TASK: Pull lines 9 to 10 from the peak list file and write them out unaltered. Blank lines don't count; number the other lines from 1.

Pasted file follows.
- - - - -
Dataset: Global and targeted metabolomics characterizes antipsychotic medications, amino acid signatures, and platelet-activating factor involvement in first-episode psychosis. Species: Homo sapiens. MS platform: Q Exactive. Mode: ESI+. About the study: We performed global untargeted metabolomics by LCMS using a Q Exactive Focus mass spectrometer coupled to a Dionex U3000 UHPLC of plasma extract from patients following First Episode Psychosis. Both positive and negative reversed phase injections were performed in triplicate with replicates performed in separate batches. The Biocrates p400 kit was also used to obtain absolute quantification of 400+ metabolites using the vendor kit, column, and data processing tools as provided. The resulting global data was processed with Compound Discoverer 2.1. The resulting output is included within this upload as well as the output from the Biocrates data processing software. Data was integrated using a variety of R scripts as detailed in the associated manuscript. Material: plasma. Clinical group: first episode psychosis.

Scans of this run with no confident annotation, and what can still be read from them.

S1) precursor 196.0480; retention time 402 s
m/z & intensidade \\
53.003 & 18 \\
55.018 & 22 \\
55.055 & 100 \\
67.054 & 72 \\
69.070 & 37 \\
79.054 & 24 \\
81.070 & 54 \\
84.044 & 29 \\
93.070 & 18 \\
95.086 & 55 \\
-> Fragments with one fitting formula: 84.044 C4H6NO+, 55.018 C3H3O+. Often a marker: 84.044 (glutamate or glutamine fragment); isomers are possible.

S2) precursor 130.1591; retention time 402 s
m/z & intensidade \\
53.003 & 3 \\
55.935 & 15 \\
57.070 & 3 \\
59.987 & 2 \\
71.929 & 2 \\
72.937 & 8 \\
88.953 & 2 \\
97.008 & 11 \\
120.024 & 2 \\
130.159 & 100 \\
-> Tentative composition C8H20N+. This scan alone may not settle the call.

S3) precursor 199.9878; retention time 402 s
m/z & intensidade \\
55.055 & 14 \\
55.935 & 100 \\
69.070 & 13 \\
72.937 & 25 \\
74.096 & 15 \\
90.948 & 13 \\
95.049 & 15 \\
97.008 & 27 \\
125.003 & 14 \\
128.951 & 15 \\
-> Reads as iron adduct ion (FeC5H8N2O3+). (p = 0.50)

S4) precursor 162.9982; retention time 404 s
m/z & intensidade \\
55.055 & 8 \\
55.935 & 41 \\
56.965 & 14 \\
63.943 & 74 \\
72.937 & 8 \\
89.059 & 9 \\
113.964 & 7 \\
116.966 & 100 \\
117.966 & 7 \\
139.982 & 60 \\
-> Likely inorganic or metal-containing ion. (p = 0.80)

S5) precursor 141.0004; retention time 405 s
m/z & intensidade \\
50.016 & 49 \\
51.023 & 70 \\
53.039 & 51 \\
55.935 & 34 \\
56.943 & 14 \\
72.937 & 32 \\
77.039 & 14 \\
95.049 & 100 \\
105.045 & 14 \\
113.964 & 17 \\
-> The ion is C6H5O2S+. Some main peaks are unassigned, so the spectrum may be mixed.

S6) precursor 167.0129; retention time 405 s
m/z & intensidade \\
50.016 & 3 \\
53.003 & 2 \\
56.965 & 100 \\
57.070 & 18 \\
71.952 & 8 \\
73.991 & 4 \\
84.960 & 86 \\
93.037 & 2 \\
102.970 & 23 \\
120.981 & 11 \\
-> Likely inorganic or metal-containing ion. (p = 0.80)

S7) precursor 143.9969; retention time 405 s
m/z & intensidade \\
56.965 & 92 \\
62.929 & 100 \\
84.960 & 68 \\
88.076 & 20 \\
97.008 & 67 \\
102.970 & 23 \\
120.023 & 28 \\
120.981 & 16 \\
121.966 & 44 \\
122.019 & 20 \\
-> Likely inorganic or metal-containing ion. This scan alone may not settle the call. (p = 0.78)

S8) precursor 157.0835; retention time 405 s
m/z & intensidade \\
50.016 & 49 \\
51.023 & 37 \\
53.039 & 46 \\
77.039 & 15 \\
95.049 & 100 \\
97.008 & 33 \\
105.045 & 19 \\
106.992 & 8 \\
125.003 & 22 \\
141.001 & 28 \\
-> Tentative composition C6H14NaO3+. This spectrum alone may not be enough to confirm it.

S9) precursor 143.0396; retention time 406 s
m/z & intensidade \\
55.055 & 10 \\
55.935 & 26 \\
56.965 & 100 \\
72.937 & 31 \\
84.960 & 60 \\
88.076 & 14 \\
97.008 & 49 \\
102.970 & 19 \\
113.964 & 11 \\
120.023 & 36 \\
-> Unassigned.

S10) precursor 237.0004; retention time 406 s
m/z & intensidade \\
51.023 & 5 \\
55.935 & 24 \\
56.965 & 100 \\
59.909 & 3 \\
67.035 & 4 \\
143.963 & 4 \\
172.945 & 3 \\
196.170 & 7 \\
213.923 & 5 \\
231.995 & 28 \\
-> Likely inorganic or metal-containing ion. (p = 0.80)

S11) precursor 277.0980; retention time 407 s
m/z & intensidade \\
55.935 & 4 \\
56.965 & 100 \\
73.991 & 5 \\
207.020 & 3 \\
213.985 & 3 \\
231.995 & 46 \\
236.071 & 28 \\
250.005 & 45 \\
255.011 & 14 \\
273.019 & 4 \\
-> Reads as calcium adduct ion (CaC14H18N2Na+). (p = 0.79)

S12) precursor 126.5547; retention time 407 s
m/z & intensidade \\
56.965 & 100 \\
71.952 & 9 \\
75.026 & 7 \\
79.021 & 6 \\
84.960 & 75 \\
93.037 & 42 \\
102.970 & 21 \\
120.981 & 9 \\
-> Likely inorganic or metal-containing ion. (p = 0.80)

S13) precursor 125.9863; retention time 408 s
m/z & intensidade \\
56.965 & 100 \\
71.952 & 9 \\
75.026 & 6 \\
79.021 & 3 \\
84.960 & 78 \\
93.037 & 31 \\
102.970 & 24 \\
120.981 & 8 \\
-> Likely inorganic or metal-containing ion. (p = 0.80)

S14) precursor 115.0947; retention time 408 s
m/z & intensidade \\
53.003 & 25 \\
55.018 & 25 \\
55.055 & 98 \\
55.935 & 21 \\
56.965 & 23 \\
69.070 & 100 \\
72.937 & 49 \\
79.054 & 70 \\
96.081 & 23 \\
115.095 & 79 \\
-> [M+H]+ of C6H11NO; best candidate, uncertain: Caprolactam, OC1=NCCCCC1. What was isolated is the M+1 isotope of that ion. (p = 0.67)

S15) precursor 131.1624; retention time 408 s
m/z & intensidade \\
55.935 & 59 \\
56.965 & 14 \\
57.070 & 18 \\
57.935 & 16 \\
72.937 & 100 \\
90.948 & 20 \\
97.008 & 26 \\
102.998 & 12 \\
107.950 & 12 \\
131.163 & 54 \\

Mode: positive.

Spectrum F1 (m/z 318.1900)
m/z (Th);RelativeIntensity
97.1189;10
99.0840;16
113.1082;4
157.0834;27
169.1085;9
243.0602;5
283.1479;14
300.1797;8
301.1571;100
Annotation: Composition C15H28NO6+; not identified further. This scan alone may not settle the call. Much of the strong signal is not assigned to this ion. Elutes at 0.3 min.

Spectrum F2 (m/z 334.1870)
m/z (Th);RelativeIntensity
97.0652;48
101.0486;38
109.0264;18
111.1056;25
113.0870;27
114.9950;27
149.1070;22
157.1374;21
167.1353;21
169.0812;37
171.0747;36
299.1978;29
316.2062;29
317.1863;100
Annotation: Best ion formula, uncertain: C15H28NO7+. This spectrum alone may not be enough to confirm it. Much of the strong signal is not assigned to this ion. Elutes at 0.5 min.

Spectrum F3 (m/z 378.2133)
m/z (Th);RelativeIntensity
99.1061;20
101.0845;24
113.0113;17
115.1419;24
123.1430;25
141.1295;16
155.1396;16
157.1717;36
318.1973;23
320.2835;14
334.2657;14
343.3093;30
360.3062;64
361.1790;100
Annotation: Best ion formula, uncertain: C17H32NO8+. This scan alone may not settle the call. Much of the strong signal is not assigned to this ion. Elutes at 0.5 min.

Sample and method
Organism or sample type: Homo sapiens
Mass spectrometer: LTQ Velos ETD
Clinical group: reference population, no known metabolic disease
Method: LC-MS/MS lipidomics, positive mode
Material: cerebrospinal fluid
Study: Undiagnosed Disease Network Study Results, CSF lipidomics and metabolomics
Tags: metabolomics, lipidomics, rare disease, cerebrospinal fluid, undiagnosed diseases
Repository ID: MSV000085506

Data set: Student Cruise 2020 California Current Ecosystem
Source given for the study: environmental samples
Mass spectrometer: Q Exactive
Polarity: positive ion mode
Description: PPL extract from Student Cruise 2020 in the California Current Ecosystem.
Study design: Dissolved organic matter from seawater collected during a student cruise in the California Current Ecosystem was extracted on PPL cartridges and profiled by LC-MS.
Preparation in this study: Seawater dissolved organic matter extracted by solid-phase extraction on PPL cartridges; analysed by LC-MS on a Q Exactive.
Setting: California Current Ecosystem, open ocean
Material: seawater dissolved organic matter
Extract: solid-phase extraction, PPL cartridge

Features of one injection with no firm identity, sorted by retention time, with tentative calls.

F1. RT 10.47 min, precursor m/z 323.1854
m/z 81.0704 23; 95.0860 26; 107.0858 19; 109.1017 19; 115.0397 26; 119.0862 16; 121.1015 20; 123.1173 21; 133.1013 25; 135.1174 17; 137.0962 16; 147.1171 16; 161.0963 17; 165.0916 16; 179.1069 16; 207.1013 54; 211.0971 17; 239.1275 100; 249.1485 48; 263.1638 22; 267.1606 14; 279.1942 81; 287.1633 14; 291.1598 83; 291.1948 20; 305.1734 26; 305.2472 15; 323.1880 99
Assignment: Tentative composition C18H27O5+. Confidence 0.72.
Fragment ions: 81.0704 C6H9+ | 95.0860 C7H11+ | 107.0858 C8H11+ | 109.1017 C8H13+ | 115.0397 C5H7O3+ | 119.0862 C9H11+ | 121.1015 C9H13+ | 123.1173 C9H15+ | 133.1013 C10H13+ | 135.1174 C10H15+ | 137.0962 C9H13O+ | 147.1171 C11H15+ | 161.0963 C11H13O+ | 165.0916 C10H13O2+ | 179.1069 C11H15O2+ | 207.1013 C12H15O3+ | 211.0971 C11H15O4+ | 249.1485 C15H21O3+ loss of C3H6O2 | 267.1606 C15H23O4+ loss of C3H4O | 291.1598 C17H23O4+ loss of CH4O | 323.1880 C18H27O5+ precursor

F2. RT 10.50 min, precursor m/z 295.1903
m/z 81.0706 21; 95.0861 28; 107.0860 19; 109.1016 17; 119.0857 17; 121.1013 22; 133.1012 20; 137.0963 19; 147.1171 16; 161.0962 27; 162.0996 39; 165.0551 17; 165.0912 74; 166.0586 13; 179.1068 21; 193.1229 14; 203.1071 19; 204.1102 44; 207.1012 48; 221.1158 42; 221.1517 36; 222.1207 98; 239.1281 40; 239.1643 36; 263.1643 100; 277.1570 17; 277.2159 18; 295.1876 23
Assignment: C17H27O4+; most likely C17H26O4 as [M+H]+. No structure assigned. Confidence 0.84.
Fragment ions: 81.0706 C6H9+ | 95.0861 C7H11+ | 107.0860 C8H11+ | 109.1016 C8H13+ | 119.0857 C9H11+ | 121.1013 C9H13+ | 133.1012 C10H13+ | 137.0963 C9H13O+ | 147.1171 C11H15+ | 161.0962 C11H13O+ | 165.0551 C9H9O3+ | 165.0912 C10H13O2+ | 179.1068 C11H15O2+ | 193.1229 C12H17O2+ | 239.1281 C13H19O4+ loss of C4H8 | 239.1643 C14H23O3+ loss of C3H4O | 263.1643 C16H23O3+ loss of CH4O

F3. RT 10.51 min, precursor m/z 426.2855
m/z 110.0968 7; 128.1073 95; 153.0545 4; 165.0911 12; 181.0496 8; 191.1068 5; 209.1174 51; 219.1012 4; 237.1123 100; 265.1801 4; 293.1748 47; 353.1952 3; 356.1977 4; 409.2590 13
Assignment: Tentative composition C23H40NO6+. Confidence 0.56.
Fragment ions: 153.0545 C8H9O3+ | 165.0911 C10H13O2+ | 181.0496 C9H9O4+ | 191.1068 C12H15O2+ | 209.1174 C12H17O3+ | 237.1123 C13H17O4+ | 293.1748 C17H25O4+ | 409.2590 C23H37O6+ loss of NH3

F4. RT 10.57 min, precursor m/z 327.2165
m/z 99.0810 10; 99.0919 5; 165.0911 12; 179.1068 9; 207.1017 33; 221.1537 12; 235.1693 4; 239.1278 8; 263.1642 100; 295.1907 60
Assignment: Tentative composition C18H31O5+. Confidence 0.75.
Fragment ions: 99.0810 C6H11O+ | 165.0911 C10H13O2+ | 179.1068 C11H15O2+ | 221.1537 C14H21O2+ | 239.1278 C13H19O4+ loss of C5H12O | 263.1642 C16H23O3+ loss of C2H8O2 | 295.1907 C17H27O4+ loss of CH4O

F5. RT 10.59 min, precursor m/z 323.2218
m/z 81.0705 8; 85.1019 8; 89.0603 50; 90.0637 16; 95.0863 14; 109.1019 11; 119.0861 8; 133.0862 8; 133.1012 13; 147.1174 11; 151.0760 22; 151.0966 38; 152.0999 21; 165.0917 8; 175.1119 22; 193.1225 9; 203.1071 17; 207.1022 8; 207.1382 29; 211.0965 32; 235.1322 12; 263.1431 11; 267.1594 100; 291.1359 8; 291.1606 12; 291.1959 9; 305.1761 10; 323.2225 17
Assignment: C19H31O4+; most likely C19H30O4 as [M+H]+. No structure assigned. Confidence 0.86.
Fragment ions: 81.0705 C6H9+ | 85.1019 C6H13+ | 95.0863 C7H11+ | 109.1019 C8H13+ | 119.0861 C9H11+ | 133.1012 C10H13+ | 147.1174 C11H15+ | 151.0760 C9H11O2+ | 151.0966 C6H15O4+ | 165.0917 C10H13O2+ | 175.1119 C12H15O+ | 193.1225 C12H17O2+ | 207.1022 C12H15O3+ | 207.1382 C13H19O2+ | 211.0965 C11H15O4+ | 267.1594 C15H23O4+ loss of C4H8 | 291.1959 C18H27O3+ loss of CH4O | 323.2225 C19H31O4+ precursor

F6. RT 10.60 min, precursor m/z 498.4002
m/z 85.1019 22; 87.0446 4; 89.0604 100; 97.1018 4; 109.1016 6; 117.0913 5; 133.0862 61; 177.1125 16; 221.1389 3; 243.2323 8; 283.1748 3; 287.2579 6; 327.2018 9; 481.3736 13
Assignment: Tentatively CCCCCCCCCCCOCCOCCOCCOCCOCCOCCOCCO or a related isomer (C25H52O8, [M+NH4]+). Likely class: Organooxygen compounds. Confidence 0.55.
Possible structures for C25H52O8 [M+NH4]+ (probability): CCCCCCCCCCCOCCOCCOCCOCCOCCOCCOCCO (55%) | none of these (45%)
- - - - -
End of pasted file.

69.070 & 37 \\
79.054 & 24 \\